And then, when he arrives, he tells her friends, people that she has hung out with presumably for her whole life, that he doesn’t know them and locks them out of the house. And if we place ourselves as a bride, and the party is heaven, that would suggest that those we know might be left outside in a way that is surprising. Maybe even people in this room would potentially wind up outside, if they don’t have enough oil.
And lest you think that’s a gigantic stretch, that’s kind of what it said in the next passage, with the sheep and the goats. That’s really not very comfortable. I have called Matthew 25 the most troubling Scripture in the entire Bible, because it specifically says that people who think they’re OK, who called “Lord, Lord” all the time, that Jesus will turn to them and say “I never knew you.” That people who think of the church is outdated and completely useless, who have never uttered the word “Lord” in the face of Jesus, will be brought into Heaven. It baffles our mindset. The main point of these parables in this area is that we don’t know who is in and who is out. This parable is asking us to wrestle with that as well.
So, I’m still not comfortable. Well, maybe let’s put ourselves in the shoes of the bridesmaids who would be called fools. This is the hardest one for me personally. There’s a feeling like these women are being treated unfairly. These women started with a lamp that was filled with oil, enough oil to last 95% of the time until the bridegroom showed up. And then the bridegroom was late. They weren’t late; they were there on time. They had what they were supposed to have for the day. They didn’t have extra, but they also weren’t weighed down with more than you normally need. Plus, they could clearly get more. It was the bridegroom that was late! And because the groom was late, they had to go get more stuff. Are they really going to be punished because the groom was late? That doesn’t seem fair at all.
And when you try and bring the rest of the Gospel into this, you recognize that the “wise” women who had extra oil, by the rest of the Gospel, should have given their oil to the ones without. The Gospel is full of messages like “turn the other cheek,” “go the extra mile,” “if someone asks for your coat, give them your cloak as well.” The Bible is all about sacrificial giving and caring about your neighbor. So not only should they not be at fault because the bridegroom is late here, but the other five, per the rest of the Gospel, should’ve given them oil anyway! They’re being punished for someone else’s wrongdoing. And if we’re honest with ourselves, many of us recognize that we often, trying to be pragmatic or economical, trying to do the most with the least, we have to recognize that we might actually be the ones who would have just enough oil to get through 99% of the time. Many of us would be these “foolish” bridesmaids.
So that didn’t provide any good news either. At this point I was wondering where the good news was; wondering what kind of message I might be able to bring to you. Until I decided to put myself in the shoes of the bridegroom. Now I recognize that in my mind the bridegroom is representing Jesus, but let’s take a look at this from Jesus’ perspective. Let’s take a look at the bridegroom’s actions with everything we know about Jesus, not only from the Scripture, but also from tradition. In particular, salvation, because this is a story that we're saying might well be about getting into Heaven.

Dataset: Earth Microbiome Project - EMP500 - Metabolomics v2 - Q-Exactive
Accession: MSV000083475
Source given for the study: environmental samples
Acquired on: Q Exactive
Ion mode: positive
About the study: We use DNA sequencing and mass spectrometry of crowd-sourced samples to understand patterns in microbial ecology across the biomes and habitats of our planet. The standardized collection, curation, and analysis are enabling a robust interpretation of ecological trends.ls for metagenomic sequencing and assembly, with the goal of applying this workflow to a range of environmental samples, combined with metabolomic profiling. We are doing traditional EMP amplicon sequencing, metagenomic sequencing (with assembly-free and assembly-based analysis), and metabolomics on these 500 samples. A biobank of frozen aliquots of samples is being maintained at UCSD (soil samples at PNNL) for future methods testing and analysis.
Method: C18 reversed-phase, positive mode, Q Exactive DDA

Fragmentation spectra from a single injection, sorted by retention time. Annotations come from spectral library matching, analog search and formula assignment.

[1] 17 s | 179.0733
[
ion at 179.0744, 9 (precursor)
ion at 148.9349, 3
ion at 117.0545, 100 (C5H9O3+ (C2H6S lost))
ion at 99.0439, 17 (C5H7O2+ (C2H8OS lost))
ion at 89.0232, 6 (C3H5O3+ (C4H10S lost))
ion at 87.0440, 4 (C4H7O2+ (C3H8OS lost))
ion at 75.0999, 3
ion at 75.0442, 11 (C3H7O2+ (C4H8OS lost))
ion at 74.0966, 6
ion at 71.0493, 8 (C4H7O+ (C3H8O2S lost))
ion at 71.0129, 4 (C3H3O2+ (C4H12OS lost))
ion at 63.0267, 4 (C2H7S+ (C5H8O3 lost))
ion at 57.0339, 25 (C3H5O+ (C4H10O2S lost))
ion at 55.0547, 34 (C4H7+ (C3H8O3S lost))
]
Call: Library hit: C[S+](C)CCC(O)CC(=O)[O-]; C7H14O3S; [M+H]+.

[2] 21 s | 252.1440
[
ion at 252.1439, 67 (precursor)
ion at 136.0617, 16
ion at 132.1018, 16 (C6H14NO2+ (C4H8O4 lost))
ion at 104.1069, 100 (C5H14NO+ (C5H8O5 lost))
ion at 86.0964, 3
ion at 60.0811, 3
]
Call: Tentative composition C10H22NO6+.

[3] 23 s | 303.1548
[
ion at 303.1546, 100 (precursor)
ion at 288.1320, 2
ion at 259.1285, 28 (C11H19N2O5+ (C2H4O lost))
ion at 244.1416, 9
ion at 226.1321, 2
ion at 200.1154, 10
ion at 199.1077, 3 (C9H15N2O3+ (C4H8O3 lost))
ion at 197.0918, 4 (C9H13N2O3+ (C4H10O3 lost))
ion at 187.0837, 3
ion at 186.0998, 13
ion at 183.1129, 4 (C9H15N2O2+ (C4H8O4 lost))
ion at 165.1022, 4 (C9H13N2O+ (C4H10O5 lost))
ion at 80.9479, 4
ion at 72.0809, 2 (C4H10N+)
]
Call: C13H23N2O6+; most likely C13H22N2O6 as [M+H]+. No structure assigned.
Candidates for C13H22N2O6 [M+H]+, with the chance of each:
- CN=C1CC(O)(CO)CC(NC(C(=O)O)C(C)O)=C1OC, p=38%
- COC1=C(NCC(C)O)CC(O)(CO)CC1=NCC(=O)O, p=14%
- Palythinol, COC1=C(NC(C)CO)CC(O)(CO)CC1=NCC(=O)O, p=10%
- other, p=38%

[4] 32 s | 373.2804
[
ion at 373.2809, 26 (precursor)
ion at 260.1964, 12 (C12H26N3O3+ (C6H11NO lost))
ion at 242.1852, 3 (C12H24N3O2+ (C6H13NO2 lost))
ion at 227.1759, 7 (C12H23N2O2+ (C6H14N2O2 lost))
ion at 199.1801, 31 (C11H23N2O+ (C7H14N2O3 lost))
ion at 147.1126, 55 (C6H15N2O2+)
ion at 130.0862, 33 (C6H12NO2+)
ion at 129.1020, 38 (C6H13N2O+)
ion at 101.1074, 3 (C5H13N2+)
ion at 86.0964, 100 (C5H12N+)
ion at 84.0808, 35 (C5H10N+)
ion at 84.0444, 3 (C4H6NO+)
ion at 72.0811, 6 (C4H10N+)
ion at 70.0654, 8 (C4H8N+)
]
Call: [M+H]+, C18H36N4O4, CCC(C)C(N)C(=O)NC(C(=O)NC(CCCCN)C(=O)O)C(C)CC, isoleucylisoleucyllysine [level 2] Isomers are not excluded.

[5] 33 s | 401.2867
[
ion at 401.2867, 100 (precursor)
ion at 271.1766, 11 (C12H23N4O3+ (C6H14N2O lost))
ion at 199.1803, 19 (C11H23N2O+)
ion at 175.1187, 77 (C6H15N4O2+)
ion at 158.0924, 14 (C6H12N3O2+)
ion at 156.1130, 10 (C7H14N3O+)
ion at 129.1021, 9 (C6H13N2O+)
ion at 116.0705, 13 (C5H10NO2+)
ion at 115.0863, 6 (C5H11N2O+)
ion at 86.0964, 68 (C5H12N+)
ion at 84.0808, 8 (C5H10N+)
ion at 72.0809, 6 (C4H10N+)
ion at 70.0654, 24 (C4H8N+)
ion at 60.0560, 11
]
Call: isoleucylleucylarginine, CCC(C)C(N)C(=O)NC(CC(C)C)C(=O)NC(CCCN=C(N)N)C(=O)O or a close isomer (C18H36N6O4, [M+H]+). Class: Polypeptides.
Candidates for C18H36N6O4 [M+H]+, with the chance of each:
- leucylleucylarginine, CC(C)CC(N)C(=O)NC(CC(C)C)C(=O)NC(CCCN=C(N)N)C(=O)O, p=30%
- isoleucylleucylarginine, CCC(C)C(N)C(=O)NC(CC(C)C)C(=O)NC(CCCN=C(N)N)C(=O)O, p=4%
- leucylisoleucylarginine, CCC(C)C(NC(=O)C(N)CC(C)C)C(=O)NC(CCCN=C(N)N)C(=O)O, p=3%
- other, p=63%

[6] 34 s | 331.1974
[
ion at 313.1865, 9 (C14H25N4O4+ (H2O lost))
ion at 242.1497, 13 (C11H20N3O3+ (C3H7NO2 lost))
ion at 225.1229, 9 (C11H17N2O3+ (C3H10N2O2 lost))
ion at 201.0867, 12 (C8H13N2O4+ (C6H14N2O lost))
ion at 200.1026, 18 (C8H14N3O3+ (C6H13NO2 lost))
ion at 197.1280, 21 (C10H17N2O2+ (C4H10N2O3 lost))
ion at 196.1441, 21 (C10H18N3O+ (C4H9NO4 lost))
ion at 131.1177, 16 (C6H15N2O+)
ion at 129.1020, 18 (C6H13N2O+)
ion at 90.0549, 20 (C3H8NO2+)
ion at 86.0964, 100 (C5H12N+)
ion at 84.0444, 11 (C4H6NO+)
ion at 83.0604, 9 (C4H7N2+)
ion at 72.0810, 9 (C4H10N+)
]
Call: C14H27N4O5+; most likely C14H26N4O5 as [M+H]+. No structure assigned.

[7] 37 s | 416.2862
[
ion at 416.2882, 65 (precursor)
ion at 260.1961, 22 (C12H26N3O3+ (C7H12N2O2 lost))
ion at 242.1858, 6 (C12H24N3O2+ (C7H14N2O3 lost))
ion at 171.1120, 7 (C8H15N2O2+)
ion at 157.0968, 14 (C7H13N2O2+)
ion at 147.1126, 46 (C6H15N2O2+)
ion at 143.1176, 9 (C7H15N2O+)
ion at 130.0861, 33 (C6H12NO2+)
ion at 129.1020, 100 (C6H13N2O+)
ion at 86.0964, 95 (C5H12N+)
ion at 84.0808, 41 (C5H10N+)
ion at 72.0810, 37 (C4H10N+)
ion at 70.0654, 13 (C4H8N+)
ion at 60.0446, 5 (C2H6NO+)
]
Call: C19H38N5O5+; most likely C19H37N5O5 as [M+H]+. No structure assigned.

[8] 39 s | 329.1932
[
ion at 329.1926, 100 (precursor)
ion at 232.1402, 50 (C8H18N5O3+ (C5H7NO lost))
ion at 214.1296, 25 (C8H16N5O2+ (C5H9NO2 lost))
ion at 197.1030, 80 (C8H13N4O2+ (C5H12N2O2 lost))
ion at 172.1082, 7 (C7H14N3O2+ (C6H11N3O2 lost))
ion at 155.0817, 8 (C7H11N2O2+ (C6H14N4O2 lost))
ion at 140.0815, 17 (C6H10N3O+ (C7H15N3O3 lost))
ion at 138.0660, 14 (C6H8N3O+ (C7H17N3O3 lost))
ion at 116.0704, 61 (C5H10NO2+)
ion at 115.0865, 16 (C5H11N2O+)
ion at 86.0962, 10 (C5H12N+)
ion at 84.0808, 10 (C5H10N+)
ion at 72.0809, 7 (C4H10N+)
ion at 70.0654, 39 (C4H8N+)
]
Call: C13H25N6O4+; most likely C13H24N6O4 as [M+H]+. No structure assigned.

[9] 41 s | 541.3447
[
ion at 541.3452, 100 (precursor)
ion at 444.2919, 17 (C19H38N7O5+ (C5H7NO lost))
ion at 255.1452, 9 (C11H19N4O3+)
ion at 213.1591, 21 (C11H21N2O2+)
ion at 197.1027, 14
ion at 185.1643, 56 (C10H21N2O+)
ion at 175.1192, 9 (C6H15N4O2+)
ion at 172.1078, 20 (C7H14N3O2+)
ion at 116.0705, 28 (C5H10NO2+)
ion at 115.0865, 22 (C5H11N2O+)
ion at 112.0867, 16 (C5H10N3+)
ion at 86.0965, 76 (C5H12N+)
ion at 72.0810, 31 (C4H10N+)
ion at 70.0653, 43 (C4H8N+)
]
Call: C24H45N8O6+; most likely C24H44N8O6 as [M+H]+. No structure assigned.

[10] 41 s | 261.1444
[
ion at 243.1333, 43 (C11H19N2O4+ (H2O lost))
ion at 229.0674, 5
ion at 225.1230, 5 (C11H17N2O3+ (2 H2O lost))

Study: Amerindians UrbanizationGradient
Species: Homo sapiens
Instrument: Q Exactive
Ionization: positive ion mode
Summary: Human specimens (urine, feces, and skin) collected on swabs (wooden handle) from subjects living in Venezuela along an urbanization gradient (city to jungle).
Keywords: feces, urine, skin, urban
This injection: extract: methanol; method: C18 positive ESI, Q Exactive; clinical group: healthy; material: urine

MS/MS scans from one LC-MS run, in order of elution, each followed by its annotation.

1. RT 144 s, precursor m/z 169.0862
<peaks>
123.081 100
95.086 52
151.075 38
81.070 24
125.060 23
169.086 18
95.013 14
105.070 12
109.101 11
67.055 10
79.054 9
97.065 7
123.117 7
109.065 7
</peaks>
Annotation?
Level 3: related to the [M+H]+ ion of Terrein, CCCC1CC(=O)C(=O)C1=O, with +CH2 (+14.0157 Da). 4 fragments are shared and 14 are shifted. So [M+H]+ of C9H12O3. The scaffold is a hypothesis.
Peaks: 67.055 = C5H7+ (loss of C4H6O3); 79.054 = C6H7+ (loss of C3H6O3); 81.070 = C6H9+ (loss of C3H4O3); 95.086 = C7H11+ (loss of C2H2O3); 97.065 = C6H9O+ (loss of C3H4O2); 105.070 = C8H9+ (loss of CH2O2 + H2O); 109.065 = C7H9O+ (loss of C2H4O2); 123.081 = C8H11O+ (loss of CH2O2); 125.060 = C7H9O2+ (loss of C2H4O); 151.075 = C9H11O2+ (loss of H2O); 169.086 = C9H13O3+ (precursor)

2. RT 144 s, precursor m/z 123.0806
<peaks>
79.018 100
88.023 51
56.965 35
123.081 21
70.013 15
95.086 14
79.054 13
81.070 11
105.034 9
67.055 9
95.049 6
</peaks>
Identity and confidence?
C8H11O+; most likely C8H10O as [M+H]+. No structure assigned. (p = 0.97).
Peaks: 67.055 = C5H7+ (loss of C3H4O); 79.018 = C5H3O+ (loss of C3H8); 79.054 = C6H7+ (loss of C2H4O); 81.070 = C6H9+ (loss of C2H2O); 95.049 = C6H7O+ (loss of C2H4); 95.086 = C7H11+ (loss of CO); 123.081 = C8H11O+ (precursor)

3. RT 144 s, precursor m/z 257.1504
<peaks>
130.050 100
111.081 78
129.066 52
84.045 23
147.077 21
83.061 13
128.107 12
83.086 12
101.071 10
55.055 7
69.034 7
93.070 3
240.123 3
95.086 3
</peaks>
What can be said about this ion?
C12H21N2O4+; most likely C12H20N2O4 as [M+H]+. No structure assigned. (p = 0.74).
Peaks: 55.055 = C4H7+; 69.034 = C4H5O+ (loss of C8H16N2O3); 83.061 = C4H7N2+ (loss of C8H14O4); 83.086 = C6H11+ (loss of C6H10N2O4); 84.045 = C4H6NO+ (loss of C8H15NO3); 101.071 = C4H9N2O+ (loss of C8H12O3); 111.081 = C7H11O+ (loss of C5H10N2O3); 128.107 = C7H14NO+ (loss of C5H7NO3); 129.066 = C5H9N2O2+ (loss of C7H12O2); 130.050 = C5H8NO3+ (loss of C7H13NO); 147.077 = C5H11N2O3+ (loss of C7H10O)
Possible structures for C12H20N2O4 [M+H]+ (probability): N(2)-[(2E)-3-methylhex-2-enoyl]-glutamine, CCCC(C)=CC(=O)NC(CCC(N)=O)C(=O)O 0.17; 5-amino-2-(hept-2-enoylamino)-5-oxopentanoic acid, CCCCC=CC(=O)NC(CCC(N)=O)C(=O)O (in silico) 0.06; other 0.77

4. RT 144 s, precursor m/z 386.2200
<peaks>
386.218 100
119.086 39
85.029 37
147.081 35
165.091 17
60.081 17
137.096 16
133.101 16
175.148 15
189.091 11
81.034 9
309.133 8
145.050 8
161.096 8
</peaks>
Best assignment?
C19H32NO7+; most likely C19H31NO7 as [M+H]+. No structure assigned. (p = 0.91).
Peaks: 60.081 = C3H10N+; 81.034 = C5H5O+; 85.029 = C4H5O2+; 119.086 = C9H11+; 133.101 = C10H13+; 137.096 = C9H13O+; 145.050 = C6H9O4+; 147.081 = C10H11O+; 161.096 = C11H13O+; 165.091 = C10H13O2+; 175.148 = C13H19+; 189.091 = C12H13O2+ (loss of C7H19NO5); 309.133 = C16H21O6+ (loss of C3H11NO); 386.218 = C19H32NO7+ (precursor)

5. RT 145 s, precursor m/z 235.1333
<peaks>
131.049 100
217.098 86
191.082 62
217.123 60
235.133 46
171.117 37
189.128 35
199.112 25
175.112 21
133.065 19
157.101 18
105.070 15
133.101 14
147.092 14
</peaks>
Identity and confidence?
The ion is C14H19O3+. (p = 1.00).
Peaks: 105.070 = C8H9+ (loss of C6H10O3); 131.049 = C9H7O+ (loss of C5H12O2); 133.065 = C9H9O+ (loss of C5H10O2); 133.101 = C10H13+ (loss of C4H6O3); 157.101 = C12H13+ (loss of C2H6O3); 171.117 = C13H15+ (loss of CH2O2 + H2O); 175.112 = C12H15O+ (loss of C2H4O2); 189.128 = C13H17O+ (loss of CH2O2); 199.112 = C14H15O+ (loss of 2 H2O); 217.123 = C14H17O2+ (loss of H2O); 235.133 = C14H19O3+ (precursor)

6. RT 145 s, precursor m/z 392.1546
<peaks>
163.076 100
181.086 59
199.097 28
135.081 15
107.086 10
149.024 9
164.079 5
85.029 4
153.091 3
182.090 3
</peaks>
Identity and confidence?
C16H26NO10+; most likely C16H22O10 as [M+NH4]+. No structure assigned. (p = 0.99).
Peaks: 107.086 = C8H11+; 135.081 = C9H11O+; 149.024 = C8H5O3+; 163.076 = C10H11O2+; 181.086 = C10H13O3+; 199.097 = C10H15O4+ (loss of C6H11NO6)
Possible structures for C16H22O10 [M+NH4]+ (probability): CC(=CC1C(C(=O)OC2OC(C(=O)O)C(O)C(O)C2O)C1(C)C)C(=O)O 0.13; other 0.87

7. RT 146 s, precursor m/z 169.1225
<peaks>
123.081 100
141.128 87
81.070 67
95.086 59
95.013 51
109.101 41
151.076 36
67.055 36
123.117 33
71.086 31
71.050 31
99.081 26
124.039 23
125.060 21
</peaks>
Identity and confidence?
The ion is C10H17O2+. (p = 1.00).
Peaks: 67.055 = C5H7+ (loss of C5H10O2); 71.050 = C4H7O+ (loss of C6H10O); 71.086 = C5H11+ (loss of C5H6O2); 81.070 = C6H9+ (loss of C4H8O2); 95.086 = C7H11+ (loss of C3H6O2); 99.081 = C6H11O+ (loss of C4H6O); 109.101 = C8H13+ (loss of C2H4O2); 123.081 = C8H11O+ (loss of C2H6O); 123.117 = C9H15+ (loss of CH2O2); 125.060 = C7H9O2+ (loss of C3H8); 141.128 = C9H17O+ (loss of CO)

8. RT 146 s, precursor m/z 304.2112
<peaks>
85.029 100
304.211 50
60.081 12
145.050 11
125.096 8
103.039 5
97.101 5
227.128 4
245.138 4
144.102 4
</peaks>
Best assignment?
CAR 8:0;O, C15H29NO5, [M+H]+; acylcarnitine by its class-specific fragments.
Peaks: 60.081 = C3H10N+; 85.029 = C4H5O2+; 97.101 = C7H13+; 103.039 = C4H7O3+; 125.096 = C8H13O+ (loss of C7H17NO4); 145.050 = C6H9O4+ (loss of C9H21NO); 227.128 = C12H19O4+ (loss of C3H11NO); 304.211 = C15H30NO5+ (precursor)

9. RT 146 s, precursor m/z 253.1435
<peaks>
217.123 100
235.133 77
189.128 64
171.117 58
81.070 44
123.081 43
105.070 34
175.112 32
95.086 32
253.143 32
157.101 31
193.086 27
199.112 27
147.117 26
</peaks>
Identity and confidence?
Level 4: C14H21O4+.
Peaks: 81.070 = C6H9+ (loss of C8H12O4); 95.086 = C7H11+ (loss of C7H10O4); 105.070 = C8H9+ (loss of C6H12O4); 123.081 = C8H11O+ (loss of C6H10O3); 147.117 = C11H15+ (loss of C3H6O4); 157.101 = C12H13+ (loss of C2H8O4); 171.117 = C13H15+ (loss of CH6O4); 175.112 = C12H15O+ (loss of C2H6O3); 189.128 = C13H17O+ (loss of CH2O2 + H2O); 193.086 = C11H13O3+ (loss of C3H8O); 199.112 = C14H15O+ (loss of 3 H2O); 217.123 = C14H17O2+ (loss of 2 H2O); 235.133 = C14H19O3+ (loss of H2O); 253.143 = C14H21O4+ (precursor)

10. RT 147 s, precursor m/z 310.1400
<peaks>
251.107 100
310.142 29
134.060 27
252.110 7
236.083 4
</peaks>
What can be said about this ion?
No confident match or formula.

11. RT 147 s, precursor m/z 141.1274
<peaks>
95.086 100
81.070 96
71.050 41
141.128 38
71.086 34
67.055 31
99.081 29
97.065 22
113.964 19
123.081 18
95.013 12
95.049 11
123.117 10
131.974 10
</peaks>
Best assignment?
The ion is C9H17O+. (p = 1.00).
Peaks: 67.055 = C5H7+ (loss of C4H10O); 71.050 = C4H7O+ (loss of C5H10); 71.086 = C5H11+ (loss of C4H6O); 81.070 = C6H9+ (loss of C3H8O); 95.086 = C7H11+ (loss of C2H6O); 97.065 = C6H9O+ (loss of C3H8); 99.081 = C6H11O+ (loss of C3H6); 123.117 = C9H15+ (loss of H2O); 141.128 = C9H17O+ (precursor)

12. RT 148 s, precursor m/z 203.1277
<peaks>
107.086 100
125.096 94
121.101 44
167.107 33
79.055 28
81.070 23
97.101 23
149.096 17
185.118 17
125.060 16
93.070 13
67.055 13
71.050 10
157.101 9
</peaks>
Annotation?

Jesus is actually relatively clear here about his lesson at the end of the passage. Jesus says, in verse 13, “Keep awake therefore, for you know neither the day nor the hour.” When we talk about this passage, we often are talking about how you need to have oil, you need to have lots of oil in order to keep patiently waiting to welcome the bridegroom when he comes (whenever that is). You need to make sure you’re not one of the “foolish” ones, so get more oil, and the oil is faith or good works. But the reality is that when Jesus goes to teach the lesson, he never mentions the oil. He says to keep awake.
And I begin to wonder what would’ve happened if the five women who ran out of oil had just stayed. We know what happened when they went to go get more oil for sure, but what would’ve happened if even one of them had said “no, I’m going to stay here and beg forgiveness for not having done my job. But I’ll be here, and I’m going to smile and welcome the bridegroom, even if I don’t have the smelly oil.”
Jesus is a God who forgives. Jesus is a God who is merciful. I fundamentally believe that if there had been 10 bridesmaids waiting at the door when the bridegroom arrived, five of which had oil and five of which didn’t; there would’ve been 10 bridesmaids in the room. Because it’s not about oil. It’s not about what you’ve done or not done, it’s about staying awake. Believe in the goodness and mercy of the groom when he arrives. And the good news I have for you this week is a fundamental believe in my heart that if you are standing there, out of oil at this moment, if you don’t think you have much to show right now, maybe you don’t think you have much faith right now; my fundamental belief in my heart is as long as you’re there, the groom will let you in.
And that doesn’t mean that if you have extra oil to spare you shouldn’t give your oil to those who don’t. You should. It doesn’t mean that if you are doing well it’s not time to go uplift your friends who aren’t. You should absolutely share your faith. And it doesn’t mean that if you don’t have much oil right now that you should not be trying to engage in the spiritual disciplines to try and get more. You absolutely should be praying and studying Scripture. It means don’t leave trust in the delivery mechanism; trust in the bridegroom. Trust in Jesus to make it through and you’ll be okay in the end. Amen.